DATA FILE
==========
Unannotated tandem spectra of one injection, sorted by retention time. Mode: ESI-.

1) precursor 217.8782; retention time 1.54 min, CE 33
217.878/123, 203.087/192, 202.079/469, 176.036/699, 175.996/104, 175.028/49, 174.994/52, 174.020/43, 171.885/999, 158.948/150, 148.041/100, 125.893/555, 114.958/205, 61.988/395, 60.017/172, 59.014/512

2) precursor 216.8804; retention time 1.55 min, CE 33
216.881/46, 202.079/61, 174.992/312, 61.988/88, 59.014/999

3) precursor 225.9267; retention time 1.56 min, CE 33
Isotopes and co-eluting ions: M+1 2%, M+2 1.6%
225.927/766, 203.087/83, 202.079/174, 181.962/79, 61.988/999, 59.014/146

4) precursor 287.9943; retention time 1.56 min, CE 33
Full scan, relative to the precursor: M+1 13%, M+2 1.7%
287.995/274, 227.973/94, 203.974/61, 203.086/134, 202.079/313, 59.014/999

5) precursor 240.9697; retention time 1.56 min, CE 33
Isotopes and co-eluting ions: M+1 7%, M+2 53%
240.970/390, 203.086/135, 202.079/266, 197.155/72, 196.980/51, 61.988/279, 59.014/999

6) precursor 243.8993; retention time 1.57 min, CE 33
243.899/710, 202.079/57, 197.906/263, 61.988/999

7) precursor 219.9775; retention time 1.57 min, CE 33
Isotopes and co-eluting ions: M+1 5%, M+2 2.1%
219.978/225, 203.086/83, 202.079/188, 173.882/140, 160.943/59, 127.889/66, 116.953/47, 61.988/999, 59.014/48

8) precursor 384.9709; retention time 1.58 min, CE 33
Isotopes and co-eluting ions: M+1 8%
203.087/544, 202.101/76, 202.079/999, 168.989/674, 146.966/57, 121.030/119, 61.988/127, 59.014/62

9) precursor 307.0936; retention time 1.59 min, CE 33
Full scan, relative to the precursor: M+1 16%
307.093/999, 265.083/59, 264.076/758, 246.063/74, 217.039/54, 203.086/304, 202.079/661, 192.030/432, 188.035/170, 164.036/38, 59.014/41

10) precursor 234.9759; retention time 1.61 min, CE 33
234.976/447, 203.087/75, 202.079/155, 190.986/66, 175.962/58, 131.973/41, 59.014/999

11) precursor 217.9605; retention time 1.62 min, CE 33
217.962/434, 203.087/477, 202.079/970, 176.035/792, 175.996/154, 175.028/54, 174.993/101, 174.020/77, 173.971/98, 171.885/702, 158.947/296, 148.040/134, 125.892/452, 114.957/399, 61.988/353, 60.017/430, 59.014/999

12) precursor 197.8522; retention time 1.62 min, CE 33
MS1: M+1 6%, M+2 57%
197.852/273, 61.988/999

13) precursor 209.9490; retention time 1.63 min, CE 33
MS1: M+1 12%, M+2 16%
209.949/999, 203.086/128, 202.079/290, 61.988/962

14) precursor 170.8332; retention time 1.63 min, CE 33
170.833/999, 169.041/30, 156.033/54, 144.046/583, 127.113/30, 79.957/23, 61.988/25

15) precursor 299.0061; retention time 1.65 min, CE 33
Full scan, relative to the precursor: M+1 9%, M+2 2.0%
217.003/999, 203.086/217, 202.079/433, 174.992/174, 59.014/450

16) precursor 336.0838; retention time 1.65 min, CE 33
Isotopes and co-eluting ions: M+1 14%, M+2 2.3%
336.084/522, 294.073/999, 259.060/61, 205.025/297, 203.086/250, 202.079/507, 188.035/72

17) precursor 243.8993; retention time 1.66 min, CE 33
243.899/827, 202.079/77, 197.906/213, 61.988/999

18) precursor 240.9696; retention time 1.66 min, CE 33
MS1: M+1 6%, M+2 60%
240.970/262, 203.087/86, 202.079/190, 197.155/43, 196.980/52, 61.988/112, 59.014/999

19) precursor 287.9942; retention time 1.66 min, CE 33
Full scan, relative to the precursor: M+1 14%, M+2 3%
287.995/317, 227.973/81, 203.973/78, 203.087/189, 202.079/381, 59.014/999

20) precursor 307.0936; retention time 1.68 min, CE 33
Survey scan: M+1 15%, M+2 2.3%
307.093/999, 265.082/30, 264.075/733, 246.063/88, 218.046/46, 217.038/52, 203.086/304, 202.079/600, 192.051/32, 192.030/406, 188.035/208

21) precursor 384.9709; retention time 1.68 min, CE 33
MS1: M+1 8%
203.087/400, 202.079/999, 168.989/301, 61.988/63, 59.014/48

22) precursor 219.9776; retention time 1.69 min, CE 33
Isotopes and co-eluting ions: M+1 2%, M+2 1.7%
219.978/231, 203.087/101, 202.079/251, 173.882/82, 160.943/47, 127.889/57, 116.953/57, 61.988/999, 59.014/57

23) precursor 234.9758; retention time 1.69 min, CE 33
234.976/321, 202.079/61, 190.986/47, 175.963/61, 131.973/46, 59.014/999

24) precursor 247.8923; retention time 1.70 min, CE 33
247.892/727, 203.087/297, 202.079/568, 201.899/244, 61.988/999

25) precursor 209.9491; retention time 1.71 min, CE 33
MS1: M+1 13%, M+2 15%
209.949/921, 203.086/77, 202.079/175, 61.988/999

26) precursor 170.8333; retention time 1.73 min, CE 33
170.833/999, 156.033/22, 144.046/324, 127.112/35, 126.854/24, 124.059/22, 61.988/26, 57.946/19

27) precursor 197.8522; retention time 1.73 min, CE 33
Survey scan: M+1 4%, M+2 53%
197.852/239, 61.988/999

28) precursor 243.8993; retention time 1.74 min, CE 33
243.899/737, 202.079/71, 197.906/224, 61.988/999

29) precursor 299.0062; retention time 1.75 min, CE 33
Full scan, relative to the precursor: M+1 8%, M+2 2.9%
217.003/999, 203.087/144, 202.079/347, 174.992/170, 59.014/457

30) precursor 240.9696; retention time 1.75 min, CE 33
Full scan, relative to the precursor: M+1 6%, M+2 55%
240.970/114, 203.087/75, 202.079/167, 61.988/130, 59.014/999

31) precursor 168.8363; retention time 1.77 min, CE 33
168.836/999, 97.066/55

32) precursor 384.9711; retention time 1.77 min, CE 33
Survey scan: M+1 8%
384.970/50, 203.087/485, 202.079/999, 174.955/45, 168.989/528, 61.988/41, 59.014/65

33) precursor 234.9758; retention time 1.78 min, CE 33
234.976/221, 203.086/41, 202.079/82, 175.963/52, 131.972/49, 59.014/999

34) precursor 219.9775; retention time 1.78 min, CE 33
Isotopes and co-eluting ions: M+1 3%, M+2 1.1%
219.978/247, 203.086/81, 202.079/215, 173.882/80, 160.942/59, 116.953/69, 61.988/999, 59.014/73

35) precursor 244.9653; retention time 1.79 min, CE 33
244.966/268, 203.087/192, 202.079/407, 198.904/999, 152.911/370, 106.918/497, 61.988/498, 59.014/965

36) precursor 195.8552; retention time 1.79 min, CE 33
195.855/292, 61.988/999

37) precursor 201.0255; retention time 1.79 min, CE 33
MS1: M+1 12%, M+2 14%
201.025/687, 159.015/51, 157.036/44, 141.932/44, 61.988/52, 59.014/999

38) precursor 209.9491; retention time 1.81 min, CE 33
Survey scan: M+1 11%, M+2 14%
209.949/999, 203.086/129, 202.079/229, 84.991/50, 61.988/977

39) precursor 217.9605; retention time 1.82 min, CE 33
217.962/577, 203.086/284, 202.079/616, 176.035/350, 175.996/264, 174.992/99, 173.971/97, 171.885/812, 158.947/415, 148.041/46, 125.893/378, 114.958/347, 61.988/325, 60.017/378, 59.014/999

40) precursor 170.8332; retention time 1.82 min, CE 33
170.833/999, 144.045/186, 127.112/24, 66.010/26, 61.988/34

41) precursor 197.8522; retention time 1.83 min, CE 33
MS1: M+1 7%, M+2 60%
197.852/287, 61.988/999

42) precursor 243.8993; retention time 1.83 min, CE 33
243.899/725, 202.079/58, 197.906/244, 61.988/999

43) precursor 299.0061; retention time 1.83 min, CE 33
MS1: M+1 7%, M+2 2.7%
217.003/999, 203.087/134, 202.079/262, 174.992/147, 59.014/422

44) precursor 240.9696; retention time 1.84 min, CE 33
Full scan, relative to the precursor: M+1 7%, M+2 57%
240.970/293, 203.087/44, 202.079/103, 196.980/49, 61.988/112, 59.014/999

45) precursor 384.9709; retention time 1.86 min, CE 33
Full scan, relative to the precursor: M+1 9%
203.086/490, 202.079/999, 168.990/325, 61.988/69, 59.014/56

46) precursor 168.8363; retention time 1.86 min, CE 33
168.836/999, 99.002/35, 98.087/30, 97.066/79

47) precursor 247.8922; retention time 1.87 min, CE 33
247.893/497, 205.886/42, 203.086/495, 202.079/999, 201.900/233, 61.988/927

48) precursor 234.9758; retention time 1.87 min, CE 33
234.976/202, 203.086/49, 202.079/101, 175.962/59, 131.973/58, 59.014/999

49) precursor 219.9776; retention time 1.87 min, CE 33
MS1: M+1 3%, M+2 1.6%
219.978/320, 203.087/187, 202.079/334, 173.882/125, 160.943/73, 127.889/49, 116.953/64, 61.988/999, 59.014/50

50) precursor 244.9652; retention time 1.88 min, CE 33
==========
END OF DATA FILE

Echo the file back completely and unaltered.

Unannotated tandem spectra of one injection, sorted by retention time. Mode: ESI-.

1) precursor 217.8782; retention time 1.54 min, CE 33
217.878/123, 203.087/192, 202.079/469, 176.036/699, 175.996/104, 175.028/49, 174.994/52, 174.020/43, 171.885/999, 158.948/150, 148.041/100, 125.893/555, 114.958/205, 61.988/395, 60.017/172, 59.014/512

2) precursor 216.8804; retention time 1.55 min, CE 33
216.881/46, 202.079/61, 174.992/312, 61.988/88, 59.014/999

3) precursor 225.9267; retention time 1.56 min, CE 33
Isotopes and co-eluting ions: M+1 2%, M+2 1.6%
225.927/766, 203.087/83, 202.079/174, 181.962/79, 61.988/999, 59.014/146

4) precursor 287.9943; retention time 1.56 min, CE 33
Full scan, relative to the precursor: M+1 13%, M+2 1.7%
287.995/274, 227.973/94, 203.974/61, 203.086/134, 202.079/313, 59.014/999

5) precursor 240.9697; retention time 1.56 min, CE 33
Isotopes and co-eluting ions: M+1 7%, M+2 53%
240.970/390, 203.086/135, 202.079/266, 197.155/72, 196.980/51, 61.988/279, 59.014/999

6) precursor 243.8993; retention time 1.57 min, CE 33
243.899/710, 202.079/57, 197.906/263, 61.988/999

7) precursor 219.9775; retention time 1.57 min, CE 33
Isotopes and co-eluting ions: M+1 5%, M+2 2.1%
219.978/225, 203.086/83, 202.079/188, 173.882/140, 160.943/59, 127.889/66, 116.953/47, 61.988/999, 59.014/48

8) precursor 384.9709; retention time 1.58 min, CE 33
Isotopes and co-eluting ions: M+1 8%
203.087/544, 202.101/76, 202.079/999, 168.989/674, 146.966/57, 121.030/119, 61.988/127, 59.014/62

9) precursor 307.0936; retention time 1.59 min, CE 33
Full scan, relative to the precursor: M+1 16%
307.093/999, 265.083/59, 264.076/758, 246.063/74, 217.039/54, 203.086/304, 202.079/661, 192.030/432, 188.035/170, 164.036/38, 59.014/41

10) precursor 234.9759; retention time 1.61 min, CE 33
234.976/447, 203.087/75, 202.079/155, 190.986/66, 175.962/58, 131.973/41, 59.014/999

11) precursor 217.9605; retention time 1.62 min, CE 33
217.962/434, 203.087/477, 202.079/970, 176.035/792, 175.996/154, 175.028/54, 174.993/101, 174.020/77, 173.971/98, 171.885/702, 158.947/296, 148.040/134, 125.892/452, 114.957/399, 61.988/353, 60.017/430, 59.014/999

12) precursor 197.8522; retention time 1.62 min, CE 33
MS1: M+1 6%, M+2 57%
197.852/273, 61.988/999

13) precursor 209.9490; retention time 1.63 min, CE 33
MS1: M+1 12%, M+2 16%
209.949/999, 203.086/128, 202.079/290, 61.988/962

14) precursor 170.8332; retention time 1.63 min, CE 33
170.833/999, 169.041/30, 156.033/54, 144.046/583, 127.113/30, 79.957/23, 61.988/25

15) precursor 299.0061; retention time 1.65 min, CE 33
Full scan, relative to the precursor: M+1 9%, M+2 2.0%
217.003/999, 203.086/217, 202.079/433, 174.992/174, 59.014/450

16) precursor 336.0838; retention time 1.65 min, CE 33
Isotopes and co-eluting ions: M+1 14%, M+2 2.3%
336.084/522, 294.073/999, 259.060/61, 205.025/297, 203.086/250, 202.079/507, 188.035/72

17) precursor 243.8993; retention time 1.66 min, CE 33
243.899/827, 202.079/77, 197.906/213, 61.988/999

18) precursor 240.9696; retention time 1.66 min, CE 33
MS1: M+1 6%, M+2 60%
240.970/262, 203.087/86, 202.079/190, 197.155/43, 196.980/52, 61.988/112, 59.014/999

19) precursor 287.9942; retention time 1.66 min, CE 33
Full scan, relative to the precursor: M+1 14%, M+2 3%
287.995/317, 227.973/81, 203.973/78, 203.087/189, 202.079/381, 59.014/999

20) precursor 307.0936; retention time 1.68 min, CE 33
Survey scan: M+1 15%, M+2 2.3%
307.093/999, 265.082/30, 264.075/733, 246.063/88, 218.046/46, 217.038/52, 203.086/304, 202.079/600, 192.051/32, 192.030/406, 188.035/208

21) precursor 384.9709; retention time 1.68 min, CE 33
MS1: M+1 8%
203.087/400, 202.079/999, 168.989/301, 61.988/63, 59.014/48

22) precursor 219.9776; retention time 1.69 min, CE 33
Isotopes and co-eluting ions: M+1 2%, M+2 1.7%
219.978/231, 203.087/101, 202.079/251, 173.882/82, 160.943/47, 127.889/57, 116.953/57, 61.988/999, 59.014/57

23) precursor 234.9758; retention time 1.69 min, CE 33
234.976/321, 202.079/61, 190.986/47, 175.963/61, 131.973/46, 59.014/999

24) precursor 247.8923; retention time 1.70 min, CE 33
247.892/727, 203.087/297, 202.079/568, 201.899/244, 61.988/999

25) precursor 209.9491; retention time 1.71 min, CE 33
MS1: M+1 13%, M+2 15%
209.949/921, 203.086/77, 202.079/175, 61.988/999

26) precursor 170.8333; retention time 1.73 min, CE 33
170.833/999, 156.033/22, 144.046/324, 127.112/35, 126.854/24, 124.059/22, 61.988/26, 57.946/19

27) precursor 197.8522; retention time 1.73 min, CE 33
Survey scan: M+1 4%, M+2 53%
197.852/239, 61.988/999

28) precursor 243.8993; retention time 1.74 min, CE 33
243.899/737, 202.079/71, 197.906/224, 61.988/999

29) precursor 299.0062; retention time 1.75 min, CE 33
Full scan, relative to the precursor: M+1 8%, M+2 2.9%
217.003/999, 203.087/144, 202.079/347, 174.992/170, 59.014/457

30) precursor 240.9696; retention time 1.75 min, CE 33
Full scan, relative to the precursor: M+1 6%, M+2 55%
240.970/114, 203.087/75, 202.079/167, 61.988/130, 59.014/999

31) precursor 168.8363; retention time 1.77 min, CE 33
168.836/999, 97.066/55

32) precursor 384.9711; retention time 1.77 min, CE 33
Survey scan: M+1 8%
384.970/50, 203.087/485, 202.079/999, 174.955/45, 168.989/528, 61.988/41, 59.014/65

33) precursor 234.9758; retention time 1.78 min, CE 33
234.976/221, 203.086/41, 202.079/82, 175.963/52, 131.972/49, 59.014/999

34) precursor 219.9775; retention time 1.78 min, CE 33
Isotopes and co-eluting ions: M+1 3%, M+2 1.1%
219.978/247, 203.086/81, 202.079/215, 173.882/80, 160.942/59, 116.953/69, 61.988/999, 59.014/73

35) precursor 244.9653; retention time 1.79 min, CE 33
244.966/268, 203.087/192, 202.079/407, 198.904/999, 152.911/370, 106.918/497, 61.988/498, 59.014/965

36) precursor 195.8552; retention time 1.79 min, CE 33
195.855/292, 61.988/999

37) precursor 201.0255; retention time 1.79 min, CE 33
MS1: M+1 12%, M+2 14%
201.025/687, 159.015/51, 157.036/44, 141.932/44, 61.988/52, 59.014/999

38) precursor 209.9491; retention time 1.81 min, CE 33
Survey scan: M+1 11%, M+2 14%
209.949/999, 203.086/129, 202.079/229, 84.991/50, 61.988/977

39) precursor 217.9605; retention time 1.82 min, CE 33
217.962/577, 203.086/284, 202.079/616, 176.035/350, 175.996/264, 174.992/99, 173.971/97, 171.885/812, 158.947/415, 148.041/46, 125.893/378, 114.958/347, 61.988/325, 60.017/378, 59.014/999

40) precursor 170.8332; retention time 1.82 min, CE 33
170.833/999, 144.045/186, 127.112/24, 66.010/26, 61.988/34

41) precursor 197.8522; retention time 1.83 min, CE 33
MS1: M+1 7%, M+2 60%
197.852/287, 61.988/999

42) precursor 243.8993; retention time 1.83 min, CE 33
243.899/725, 202.079/58, 197.906/244, 61.988/999

43) precursor 299.0061; retention time 1.83 min, CE 33
MS1: M+1 7%, M+2 2.7%
217.003/999, 203.087/134, 202.079/262, 174.992/147, 59.014/422

44) precursor 240.9696; retention time 1.84 min, CE 33
Full scan, relative to the precursor: M+1 7%, M+2 57%
240.970/293, 203.087/44, 202.079/103, 196.980/49, 61.988/112, 59.014/999

45) precursor 384.9709; retention time 1.86 min, CE 33
Full scan, relative to the precursor: M+1 9%
203.086/490, 202.079/999, 168.990/325, 61.988/69, 59.014/56

46) precursor 168.8363; retention time 1.86 min, CE 33
168.836/999, 99.002/35, 98.087/30, 97.066/79

47) precursor 247.8922; retention time 1.87 min, CE 33
247.893/497, 205.886/42, 203.086/495, 202.079/999, 201.900/233, 61.988/927

48) precursor 234.9758; retention time 1.87 min, CE 33
234.976/202, 203.086/49, 202.079/101, 175.962/59, 131.973/58, 59.014/999

49) precursor 219.9776; retention time 1.87 min, CE 33
MS1: M+1 3%, M+2 1.6%
219.978/320, 203.087/187, 202.079/334, 173.882/125, 160.943/73, 127.889/49, 116.953/64, 61.988/999, 59.014/50

50) precursor 244.9652; retention time 1.88 min, CE 33